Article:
_{i,t}*GDP*). Simplifying the previous expression for a single equation estimation, we have the econometric specification:

_{i,t}If we like to estimate the effects of other regions on economic activity of region *i, *then a more suitable specification is:

Where *ω _{j} *is the weight attached to the effect of region

*j*to region

*i*and ρ is a global spatial correlation across regions. Obviously, for

*i*=

*j*the weight

*w*= 0. In matrix notation:

_{j}The matrix *Y = *[*y _{1 }y_{2}...y_{i} ...y_{n}*] is matrix containing whole regional time series of all the country.

But this description is incomplete because it does not include feedback effects. For example, a shock in region i will have spillovers in another regions j different than i. But them also have spillovers in the same regioni. So, a better description of the system is better to use the matrix *W = *[*w*_{1}* w*_{2}*...w _{i} ...w_{n}*]' . Then:

Then, to find the final equilibrium of the system, it is easy to prove than the previous system could be stated as:

Therefore, it will be crucial how we create the weight matrix.

Anselin and Rey (2014) propose two methods. The first one is based on contiguity across regions while the second rests on distance, mainly from the centroids of every region. Both are misleading if they are applied to Bolivia without any adjustment, while they have been applied to many contiguous regions assuming that they have good communication ways, besides the general critique to these ways found in Fiaschi and Parenti (2014).

Given that we are considering just the nine main regions with different ecological zones and elevations and there are no communication ways in many cases, I will apply a modified version of the distance exponential decay, generally defined as:

Where *d _{i,j} *is the distance of the main way between capitals of regions

*i*and

*j*. I have constructed this matrix of inverses of distances and times of travel according Google Maps information of travel time at June of 2018. This goes along the spatial specification suggested in Chen (2012), known also as the Cliff-Ord weights.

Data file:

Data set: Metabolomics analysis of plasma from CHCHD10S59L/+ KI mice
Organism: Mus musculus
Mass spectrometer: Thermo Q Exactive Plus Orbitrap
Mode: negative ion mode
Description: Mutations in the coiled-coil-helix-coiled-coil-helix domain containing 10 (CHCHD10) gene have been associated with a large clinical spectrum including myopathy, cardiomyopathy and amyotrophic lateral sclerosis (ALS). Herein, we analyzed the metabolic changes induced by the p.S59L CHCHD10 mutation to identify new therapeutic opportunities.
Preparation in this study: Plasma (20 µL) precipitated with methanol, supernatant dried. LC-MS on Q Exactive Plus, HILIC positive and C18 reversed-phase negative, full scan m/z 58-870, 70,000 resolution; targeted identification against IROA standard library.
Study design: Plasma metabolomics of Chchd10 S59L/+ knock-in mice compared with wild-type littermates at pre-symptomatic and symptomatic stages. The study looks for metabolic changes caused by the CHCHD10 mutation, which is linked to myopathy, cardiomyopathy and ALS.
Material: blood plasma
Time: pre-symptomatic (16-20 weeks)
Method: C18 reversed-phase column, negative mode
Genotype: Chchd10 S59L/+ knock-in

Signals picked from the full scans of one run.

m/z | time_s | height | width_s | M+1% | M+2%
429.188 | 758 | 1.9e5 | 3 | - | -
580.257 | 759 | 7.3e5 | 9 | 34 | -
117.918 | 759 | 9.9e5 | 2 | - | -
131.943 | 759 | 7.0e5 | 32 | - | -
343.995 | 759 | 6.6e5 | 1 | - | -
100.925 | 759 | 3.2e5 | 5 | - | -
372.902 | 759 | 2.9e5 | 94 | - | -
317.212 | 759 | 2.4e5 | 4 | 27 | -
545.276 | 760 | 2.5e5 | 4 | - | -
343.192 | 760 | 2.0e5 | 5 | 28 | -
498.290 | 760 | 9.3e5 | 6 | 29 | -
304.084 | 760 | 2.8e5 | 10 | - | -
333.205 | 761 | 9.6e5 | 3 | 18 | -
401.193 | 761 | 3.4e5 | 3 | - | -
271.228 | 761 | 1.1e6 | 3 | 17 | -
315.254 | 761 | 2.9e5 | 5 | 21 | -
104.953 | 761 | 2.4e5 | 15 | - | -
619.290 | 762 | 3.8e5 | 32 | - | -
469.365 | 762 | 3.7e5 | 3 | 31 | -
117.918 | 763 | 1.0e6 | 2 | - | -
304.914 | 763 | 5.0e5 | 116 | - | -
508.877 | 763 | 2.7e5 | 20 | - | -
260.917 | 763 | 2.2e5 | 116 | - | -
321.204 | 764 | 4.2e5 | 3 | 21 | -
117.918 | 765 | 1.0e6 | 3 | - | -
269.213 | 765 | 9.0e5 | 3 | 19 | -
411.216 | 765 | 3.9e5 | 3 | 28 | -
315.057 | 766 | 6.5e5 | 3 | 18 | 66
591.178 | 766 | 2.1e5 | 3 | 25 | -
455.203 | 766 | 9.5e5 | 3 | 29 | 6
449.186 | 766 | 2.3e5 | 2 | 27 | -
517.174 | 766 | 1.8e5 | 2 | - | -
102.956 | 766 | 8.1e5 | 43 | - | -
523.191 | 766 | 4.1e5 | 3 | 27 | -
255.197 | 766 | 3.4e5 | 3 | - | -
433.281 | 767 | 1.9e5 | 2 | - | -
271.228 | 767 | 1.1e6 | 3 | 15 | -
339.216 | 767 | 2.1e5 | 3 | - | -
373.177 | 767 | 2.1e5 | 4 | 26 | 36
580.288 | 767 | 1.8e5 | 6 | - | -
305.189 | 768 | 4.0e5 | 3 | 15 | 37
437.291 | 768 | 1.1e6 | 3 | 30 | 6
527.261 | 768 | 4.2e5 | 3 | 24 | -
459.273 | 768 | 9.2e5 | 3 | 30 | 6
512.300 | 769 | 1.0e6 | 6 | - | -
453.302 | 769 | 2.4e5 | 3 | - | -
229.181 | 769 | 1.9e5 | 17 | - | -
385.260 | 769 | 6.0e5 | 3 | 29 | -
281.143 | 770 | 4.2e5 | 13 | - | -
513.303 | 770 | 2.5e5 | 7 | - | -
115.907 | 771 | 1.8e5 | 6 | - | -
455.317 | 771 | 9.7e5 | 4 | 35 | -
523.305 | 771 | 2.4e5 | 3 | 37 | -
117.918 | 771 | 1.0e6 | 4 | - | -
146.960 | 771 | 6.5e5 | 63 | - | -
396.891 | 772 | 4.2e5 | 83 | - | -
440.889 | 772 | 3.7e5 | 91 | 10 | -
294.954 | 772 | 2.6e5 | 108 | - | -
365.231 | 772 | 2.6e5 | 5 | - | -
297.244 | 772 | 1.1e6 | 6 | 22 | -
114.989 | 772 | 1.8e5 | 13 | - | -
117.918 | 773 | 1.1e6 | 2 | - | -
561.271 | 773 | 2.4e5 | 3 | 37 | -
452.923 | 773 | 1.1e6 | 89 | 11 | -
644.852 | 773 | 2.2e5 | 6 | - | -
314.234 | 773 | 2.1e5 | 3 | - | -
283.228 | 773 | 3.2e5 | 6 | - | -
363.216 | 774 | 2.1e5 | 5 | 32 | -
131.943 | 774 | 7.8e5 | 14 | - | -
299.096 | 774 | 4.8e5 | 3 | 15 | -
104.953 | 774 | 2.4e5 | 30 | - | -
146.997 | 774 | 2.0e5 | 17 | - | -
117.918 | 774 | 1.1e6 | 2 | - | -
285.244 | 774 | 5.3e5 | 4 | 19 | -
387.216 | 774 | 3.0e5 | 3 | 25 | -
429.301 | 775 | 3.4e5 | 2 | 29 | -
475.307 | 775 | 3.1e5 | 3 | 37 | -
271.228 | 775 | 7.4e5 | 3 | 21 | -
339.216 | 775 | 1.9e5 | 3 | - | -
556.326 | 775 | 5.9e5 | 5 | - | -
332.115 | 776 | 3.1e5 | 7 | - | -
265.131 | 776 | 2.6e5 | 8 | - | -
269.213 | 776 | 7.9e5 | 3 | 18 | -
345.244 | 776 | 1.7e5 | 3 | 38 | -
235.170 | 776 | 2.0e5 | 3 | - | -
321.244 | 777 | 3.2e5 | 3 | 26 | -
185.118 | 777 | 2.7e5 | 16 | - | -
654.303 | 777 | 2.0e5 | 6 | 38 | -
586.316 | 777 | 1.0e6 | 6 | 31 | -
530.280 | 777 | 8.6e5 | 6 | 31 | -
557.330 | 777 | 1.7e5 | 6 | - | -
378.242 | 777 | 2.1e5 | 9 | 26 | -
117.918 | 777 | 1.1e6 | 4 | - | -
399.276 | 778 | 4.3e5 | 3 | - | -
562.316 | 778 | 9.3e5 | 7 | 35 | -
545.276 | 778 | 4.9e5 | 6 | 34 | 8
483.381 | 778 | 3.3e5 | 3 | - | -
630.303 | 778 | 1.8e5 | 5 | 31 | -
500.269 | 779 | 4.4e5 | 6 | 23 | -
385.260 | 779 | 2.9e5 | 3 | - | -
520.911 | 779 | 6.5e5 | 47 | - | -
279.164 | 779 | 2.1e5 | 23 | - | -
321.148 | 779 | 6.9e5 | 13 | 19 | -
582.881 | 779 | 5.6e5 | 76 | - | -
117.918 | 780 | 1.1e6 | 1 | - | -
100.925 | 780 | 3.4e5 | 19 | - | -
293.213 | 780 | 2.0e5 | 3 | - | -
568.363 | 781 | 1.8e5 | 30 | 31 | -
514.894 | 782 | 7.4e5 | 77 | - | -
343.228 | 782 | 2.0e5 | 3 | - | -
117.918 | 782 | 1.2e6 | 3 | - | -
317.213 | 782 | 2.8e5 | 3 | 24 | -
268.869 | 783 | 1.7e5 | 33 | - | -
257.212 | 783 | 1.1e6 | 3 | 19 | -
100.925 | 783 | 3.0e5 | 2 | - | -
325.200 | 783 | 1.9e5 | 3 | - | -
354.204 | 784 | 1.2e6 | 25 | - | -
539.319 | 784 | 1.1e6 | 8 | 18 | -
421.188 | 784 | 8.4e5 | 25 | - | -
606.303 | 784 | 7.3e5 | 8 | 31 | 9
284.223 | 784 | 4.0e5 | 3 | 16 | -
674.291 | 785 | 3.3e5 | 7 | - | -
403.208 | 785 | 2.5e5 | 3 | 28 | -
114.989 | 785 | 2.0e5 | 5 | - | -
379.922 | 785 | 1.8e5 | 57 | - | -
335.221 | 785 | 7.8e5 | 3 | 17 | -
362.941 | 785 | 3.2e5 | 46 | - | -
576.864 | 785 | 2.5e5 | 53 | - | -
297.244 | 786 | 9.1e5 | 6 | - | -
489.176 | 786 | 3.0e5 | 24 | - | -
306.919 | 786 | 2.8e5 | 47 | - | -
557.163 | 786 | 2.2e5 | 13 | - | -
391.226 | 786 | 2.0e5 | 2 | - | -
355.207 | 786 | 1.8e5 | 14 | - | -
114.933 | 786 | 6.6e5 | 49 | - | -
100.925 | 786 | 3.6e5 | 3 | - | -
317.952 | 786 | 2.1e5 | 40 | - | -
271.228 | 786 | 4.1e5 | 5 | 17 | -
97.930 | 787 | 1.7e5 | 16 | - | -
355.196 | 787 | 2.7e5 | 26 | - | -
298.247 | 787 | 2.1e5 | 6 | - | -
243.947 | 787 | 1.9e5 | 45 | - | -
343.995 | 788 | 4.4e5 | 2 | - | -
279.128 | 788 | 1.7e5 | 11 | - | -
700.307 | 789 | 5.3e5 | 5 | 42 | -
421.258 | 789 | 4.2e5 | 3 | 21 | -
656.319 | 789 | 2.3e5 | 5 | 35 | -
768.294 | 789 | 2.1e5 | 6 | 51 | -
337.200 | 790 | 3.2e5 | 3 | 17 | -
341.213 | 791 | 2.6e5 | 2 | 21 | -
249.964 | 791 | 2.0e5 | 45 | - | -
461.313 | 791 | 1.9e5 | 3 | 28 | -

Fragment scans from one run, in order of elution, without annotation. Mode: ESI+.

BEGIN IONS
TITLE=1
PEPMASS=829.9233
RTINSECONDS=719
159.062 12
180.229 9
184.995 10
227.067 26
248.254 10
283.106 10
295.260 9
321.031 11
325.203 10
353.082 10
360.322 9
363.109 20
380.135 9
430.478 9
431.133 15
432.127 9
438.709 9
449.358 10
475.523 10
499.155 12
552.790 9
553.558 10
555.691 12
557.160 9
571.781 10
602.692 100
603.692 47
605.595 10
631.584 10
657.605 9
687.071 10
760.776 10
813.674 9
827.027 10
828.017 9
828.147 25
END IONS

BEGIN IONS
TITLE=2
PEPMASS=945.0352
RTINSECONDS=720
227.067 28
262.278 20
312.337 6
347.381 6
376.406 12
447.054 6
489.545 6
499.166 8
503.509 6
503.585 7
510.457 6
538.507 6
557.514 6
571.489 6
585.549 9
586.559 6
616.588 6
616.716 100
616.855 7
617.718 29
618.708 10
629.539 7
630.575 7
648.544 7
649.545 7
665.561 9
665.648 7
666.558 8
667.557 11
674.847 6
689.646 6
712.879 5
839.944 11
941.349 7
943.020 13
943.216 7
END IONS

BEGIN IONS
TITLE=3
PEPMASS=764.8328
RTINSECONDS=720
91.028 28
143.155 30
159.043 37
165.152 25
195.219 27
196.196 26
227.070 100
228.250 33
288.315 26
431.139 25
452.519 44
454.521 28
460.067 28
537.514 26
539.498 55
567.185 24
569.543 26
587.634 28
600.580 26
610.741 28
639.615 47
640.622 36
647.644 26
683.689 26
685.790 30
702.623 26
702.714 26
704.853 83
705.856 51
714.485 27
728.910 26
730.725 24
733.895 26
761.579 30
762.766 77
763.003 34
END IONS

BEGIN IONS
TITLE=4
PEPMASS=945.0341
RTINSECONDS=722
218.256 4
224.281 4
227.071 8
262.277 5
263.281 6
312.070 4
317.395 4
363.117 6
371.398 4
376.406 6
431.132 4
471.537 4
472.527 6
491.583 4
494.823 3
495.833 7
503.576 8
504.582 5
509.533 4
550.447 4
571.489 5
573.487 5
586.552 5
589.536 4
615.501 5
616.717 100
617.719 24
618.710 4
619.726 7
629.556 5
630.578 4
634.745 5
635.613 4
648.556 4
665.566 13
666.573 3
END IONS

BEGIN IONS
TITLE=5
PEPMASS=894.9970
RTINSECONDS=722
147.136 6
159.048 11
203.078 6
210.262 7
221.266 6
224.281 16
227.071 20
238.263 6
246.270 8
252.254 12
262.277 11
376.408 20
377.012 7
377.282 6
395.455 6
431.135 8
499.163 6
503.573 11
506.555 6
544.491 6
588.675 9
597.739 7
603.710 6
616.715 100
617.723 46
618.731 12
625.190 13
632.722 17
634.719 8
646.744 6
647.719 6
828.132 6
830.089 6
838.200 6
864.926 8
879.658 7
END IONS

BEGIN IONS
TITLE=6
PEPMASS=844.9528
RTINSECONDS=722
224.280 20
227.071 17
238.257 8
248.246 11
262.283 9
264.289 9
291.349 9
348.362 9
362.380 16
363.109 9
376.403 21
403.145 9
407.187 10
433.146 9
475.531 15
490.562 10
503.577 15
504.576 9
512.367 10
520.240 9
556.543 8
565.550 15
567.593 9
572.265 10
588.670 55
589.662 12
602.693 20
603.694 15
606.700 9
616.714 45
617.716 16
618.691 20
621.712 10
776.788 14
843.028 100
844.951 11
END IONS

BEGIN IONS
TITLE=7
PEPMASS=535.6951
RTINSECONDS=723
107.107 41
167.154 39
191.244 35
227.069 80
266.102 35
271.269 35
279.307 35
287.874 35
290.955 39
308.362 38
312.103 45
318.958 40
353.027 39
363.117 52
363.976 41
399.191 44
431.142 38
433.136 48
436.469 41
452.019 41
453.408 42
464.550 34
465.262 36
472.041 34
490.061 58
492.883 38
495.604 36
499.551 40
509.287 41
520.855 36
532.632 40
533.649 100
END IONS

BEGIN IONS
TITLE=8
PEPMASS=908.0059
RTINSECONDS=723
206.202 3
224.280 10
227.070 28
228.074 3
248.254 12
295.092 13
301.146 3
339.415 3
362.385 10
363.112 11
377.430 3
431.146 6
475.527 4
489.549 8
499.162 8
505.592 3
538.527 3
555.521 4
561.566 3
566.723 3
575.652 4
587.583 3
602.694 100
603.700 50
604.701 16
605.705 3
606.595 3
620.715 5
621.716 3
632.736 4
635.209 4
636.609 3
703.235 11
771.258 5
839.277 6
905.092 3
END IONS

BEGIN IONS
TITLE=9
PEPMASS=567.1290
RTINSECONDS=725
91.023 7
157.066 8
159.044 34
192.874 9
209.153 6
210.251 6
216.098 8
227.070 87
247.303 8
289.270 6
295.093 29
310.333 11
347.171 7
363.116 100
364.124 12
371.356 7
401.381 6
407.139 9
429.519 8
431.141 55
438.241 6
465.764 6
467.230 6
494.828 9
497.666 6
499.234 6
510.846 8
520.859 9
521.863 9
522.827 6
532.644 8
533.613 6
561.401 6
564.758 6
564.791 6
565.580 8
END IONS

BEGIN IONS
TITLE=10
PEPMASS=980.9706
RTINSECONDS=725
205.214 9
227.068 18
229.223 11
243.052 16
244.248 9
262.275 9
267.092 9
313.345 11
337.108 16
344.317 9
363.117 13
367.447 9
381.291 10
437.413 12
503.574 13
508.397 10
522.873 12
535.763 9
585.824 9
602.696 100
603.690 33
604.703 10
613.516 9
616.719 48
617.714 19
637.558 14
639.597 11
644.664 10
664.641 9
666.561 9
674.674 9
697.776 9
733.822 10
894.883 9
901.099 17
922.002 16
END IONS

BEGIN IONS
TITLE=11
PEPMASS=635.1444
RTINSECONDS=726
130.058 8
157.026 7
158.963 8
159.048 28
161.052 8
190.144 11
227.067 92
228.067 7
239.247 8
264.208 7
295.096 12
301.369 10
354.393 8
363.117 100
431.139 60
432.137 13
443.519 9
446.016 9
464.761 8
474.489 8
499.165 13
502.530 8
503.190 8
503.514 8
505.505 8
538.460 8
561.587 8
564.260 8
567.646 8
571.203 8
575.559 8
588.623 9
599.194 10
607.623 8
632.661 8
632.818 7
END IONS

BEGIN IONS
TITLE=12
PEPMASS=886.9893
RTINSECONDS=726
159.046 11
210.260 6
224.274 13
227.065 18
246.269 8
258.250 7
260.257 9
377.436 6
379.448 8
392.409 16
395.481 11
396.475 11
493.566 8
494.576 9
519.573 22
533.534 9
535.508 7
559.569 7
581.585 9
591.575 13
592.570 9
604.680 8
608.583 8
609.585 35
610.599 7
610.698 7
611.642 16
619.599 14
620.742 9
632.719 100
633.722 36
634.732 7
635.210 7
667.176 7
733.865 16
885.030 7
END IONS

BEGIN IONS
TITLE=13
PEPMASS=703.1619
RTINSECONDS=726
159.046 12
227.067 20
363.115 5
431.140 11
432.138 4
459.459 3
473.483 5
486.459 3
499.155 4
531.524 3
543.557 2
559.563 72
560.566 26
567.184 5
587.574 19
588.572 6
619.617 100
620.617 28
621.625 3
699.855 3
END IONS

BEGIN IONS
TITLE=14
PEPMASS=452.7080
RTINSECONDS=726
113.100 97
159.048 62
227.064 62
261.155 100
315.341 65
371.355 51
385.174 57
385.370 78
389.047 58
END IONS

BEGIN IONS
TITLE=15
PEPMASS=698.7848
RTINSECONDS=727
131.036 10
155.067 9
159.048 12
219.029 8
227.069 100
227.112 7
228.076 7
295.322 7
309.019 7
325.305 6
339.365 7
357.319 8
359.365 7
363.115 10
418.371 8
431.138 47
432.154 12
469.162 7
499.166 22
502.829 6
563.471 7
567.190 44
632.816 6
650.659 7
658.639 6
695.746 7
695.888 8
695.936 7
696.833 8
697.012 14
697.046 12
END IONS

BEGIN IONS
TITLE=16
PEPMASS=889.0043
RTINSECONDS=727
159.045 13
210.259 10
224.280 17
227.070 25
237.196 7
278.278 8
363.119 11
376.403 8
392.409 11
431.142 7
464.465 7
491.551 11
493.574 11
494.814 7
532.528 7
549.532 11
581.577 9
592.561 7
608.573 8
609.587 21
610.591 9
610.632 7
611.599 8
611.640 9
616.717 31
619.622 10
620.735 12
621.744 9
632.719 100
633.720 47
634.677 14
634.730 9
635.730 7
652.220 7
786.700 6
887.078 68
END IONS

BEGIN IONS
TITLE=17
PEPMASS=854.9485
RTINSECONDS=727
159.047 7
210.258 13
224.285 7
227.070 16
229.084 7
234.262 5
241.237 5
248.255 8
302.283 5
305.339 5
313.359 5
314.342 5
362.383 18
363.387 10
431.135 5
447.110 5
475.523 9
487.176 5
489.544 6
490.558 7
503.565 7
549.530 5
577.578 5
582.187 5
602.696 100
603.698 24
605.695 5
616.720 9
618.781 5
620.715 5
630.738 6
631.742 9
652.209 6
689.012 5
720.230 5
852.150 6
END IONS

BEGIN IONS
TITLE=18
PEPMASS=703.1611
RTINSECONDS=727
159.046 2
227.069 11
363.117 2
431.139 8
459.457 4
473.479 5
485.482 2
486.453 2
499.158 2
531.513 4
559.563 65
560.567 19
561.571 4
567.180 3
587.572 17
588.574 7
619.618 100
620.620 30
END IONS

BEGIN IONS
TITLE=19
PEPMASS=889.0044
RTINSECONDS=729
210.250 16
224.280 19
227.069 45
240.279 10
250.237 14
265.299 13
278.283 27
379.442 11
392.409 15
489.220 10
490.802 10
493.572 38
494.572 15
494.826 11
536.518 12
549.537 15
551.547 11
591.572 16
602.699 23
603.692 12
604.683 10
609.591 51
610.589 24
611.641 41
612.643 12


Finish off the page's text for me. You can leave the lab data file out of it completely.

Nevertheless, this approach would be inadequate if we do not consider differences of population of different capital cities. So, following the approach of Day and Lewis (2013), I will add an additional term related to the 'gravity' view, where the weight, broadly speaking, is:

Then, I will use the following weight:

In this case, I use a 'gravity approach' suggested by Chen (2015), where *P _{i} *is the population of the capital city of region

*i.*I am using the geometric mean between population measured in 1976 census and 2012 census.

In the case of the parameter *φ, *it lies between 0 and 3. I calibrated this parameter according with the value that maximizes the correlation between *W*^{1} and the matrix of correlations *R *which deliver a value of at 1.69. Besides, I calibrate the parameter *κ *in order that max(I* _{i,j}*) = 1.

The matrix according this concept is shown in Figure 2, where it is compared to the contiguity weight matrix. The weighting approach followed with the distance/population scheme creates a more diverse spatial pattern than the one that is based on contiguity.

With the previous weight matrix, I computed the I-Moran statistic for complete series, shown in Table 1, where spatial correlation is important for less than half of Bolivian regions: Chuquisaca, La Paz, Cochabamba and Santa Cruz, while there is some weak evidence in the rest of cases.

Given the detail about the weight matrix, I will estimate in the following section a panel with determinants of regional economic growth including some interdependence between the data.

**4. Medium run Fundamentals of Regional Economic Growth in Bolivia**

There are two issues I will address in this section. The first is which were the determinants of the regional economic growth in Bolivia, while the second is if there is a spatial pattern behind this relationship.

To focus these issues, I will use a spatial panel methodology, estimating some selected models. Using previous estimates, I will regress regional GDP growth respect to three variables I found significant in previous studies, mainly in Mendieta and Martin (2009). They are the (log of) terms of trade, external growth relevant for Bolivia and a macroeconomic stability index. The last two were built according these formulas:

The first expression is a weighted average of main trade partners of Bolivia, where the weight is the share of exports of Bolivia to country *k *on total exports. In the case of macroeconomic stability, it is measured as the reciprocal of inflation, mainly to capture the hyperinflation period between 1982 to 1985.